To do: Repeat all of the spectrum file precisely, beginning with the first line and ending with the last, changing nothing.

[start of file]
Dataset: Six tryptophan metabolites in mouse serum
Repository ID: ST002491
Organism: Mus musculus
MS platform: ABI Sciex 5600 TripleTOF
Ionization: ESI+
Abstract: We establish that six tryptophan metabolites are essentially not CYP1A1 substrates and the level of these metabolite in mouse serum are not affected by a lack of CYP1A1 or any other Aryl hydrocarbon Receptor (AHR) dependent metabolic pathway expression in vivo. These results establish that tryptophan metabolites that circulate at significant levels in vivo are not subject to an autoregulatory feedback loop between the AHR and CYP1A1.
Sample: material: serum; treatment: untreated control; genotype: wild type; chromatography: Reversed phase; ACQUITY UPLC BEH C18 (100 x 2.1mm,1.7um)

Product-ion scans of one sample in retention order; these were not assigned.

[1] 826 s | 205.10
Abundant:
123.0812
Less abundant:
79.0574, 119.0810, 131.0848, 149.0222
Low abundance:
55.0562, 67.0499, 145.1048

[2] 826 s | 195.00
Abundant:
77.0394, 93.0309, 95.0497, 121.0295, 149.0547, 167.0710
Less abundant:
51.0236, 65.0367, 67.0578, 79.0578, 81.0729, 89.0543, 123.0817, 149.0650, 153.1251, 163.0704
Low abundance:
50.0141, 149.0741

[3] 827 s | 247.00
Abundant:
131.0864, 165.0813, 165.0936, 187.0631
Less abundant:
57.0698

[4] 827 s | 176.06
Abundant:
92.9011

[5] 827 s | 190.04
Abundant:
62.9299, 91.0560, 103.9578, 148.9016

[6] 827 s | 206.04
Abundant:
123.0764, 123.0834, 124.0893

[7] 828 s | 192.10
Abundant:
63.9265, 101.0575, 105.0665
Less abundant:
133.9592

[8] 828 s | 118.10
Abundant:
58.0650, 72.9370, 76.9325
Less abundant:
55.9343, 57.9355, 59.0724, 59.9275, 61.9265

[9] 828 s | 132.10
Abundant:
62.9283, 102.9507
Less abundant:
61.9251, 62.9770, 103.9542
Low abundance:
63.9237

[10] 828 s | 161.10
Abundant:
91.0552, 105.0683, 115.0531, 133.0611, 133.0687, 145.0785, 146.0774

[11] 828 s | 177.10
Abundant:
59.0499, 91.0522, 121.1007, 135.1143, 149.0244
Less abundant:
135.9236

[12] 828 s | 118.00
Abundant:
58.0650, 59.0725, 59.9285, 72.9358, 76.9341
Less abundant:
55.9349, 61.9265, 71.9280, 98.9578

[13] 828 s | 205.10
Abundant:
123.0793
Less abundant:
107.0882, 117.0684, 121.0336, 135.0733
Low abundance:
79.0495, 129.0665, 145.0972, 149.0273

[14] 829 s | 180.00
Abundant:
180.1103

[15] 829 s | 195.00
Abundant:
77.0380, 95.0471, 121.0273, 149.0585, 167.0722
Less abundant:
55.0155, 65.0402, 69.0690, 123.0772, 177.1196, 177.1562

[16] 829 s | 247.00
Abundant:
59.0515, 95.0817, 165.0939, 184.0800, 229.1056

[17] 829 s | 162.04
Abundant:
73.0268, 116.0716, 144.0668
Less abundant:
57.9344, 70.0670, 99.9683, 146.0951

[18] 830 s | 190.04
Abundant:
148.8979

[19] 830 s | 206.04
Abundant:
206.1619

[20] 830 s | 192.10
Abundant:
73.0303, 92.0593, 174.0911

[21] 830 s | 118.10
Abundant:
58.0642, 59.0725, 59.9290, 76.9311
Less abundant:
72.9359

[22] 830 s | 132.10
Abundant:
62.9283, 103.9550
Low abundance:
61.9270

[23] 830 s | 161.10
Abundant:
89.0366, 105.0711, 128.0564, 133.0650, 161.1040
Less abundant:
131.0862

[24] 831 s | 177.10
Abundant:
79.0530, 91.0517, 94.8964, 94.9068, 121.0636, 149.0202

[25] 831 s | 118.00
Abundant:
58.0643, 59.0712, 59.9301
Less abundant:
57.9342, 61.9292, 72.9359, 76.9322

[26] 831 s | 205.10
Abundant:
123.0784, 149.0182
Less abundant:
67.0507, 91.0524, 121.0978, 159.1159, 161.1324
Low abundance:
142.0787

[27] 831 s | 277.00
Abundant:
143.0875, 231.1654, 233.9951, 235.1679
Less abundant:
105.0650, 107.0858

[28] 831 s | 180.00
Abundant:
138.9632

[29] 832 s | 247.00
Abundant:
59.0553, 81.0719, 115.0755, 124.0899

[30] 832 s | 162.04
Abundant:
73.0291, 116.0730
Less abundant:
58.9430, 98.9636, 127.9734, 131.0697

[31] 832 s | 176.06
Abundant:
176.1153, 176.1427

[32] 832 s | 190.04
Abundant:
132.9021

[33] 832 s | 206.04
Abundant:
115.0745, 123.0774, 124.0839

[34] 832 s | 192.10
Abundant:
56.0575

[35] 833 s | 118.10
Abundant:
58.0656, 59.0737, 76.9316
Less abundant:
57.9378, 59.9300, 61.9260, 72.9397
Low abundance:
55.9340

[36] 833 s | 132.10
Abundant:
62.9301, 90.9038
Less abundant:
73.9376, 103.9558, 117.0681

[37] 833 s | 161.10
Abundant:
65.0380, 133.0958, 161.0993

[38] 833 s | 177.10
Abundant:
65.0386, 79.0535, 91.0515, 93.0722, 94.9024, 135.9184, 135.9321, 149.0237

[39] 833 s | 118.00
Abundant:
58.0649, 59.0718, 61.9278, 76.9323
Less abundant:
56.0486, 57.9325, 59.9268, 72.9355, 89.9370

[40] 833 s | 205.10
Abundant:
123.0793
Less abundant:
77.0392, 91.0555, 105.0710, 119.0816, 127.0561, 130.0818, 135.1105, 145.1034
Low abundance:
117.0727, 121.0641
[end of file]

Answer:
Dataset: Six tryptophan metabolites in mouse serum
Repository ID: ST002491
Organism: Mus musculus
MS platform: ABI Sciex 5600 TripleTOF
Ionization: ESI+
Abstract: We establish that six tryptophan metabolites are essentially not CYP1A1 substrates and the level of these metabolite in mouse serum are not affected by a lack of CYP1A1 or any other Aryl hydrocarbon Receptor (AHR) dependent metabolic pathway expression in vivo. These results establish that tryptophan metabolites that circulate at significant levels in vivo are not subject to an autoregulatory feedback loop between the AHR and CYP1A1.
Sample: material: serum; treatment: untreated control; genotype: wild type; chromatography: Reversed phase; ACQUITY UPLC BEH C18 (100 x 2.1mm,1.7um)

Product-ion scans of one sample in retention order; these were not assigned.

[1] 826 s | 205.10
Abundant:
123.0812
Less abundant:
79.0574, 119.0810, 131.0848, 149.0222
Low abundance:
55.0562, 67.0499, 145.1048

[2] 826 s | 195.00
Abundant:
77.0394, 93.0309, 95.0497, 121.0295, 149.0547, 167.0710
Less abundant:
51.0236, 65.0367, 67.0578, 79.0578, 81.0729, 89.0543, 123.0817, 149.0650, 153.1251, 163.0704
Low abundance:
50.0141, 149.0741

[3] 827 s | 247.00
Abundant:
131.0864, 165.0813, 165.0936, 187.0631
Less abundant:
57.0698

[4] 827 s | 176.06
Abundant:
92.9011

[5] 827 s | 190.04
Abundant:
62.9299, 91.0560, 103.9578, 148.9016

[6] 827 s | 206.04
Abundant:
123.0764, 123.0834, 124.0893

[7] 828 s | 192.10
Abundant:
63.9265, 101.0575, 105.0665
Less abundant:
133.9592

[8] 828 s | 118.10
Abundant:
58.0650, 72.9370, 76.9325
Less abundant:
55.9343, 57.9355, 59.0724, 59.9275, 61.9265

[9] 828 s | 132.10
Abundant:
62.9283, 102.9507
Less abundant:
61.9251, 62.9770, 103.9542
Low abundance:
63.9237

[10] 828 s | 161.10
Abundant:
91.0552, 105.0683, 115.0531, 133.0611, 133.0687, 145.0785, 146.0774

[11] 828 s | 177.10
Abundant:
59.0499, 91.0522, 121.1007, 135.1143, 149.0244
Less abundant:
135.9236

[12] 828 s | 118.00
Abundant:
58.0650, 59.0725, 59.9285, 72.9358, 76.9341
Less abundant:
55.9349, 61.9265, 71.9280, 98.9578

[13] 828 s | 205.10
Abundant:
123.0793
Less abundant:
107.0882, 117.0684, 121.0336, 135.0733
Low abundance:
79.0495, 129.0665, 145.0972, 149.0273

[14] 829 s | 180.00
Abundant:
180.1103

[15] 829 s | 195.00
Abundant:
77.0380, 95.0471, 121.0273, 149.0585, 167.0722
Less abundant:
55.0155, 65.0402, 69.0690, 123.0772, 177.1196, 177.1562

[16] 829 s | 247.00
Abundant:
59.0515, 95.0817, 165.0939, 184.0800, 229.1056

[17] 829 s | 162.04
Abundant:
73.0268, 116.0716, 144.0668
Less abundant:
57.9344, 70.0670, 99.9683, 146.0951

[18] 830 s | 190.04
Abundant:
148.8979

[19] 830 s | 206.04
Abundant:
206.1619

[20] 830 s | 192.10
Abundant:
73.0303, 92.0593, 174.0911

[21] 830 s | 118.10
Abundant:
58.0642, 59.0725, 59.9290, 76.9311
Less abundant:
72.9359

[22] 830 s | 132.10
Abundant:
62.9283, 103.9550
Low abundance:
61.9270

[23] 830 s | 161.10
Abundant:
89.0366, 105.0711, 128.0564, 133.0650, 161.1040
Less abundant:
131.0862

[24] 831 s | 177.10
Abundant:
79.0530, 91.0517, 94.8964, 94.9068, 121.0636, 149.0202

[25] 831 s | 118.00
Abundant:
58.0643, 59.0712, 59.9301
Less abundant:
57.9342, 61.9292, 72.9359, 76.9322

[26] 831 s | 205.10
Abundant:
123.0784, 149.0182
Less abundant:
67.0507, 91.0524, 121.0978, 159.1159, 161.1324
Low abundance:
142.0787

[27] 831 s | 277.00
Abundant:
143.0875, 231.1654, 233.9951, 235.1679
Less abundant:
105.0650, 107.0858

[28] 831 s | 180.00
Abundant:
138.9632

[29] 832 s | 247.00
Abundant:
59.0553, 81.0719, 115.0755, 124.0899

[30] 832 s | 162.04
Abundant:
73.0291, 116.0730
Less abundant:
58.9430, 98.9636, 127.9734, 131.0697

[31] 832 s | 176.06
Abundant:
176.1153, 176.1427

[32] 832 s | 190.04
Abundant:
132.9021

[33] 832 s | 206.04
Abundant:
115.0745, 123.0774, 124.0839

[34] 832 s | 192.10
Abundant:
56.0575

[35] 833 s | 118.10
Abundant:
58.0656, 59.0737, 76.9316
Less abundant:
57.9378, 59.9300, 61.9260, 72.9397
Low abundance:
55.9340

[36] 833 s | 132.10
Abundant:
62.9301, 90.9038
Less abundant:
73.9376, 103.9558, 117.0681

[37] 833 s | 161.10
Abundant:
65.0380, 133.0958, 161.0993

[38] 833 s | 177.10
Abundant:
65.0386, 79.0535, 91.0515, 93.0722, 94.9024, 135.9184, 135.9321, 149.0237

[39] 833 s | 118.00
Abundant:
58.0649, 59.0718, 61.9278, 76.9323
Less abundant:
56.0486, 57.9325, 59.9268, 72.9355, 89.9370

[40] 833 s | 205.10
Abundant:
123.0793
Less abundant:
77.0392, 91.0555, 105.0710, 119.0816, 127.0561, 130.0818, 135.1105, 145.1034
Low abundance:
117.0727, 121.0641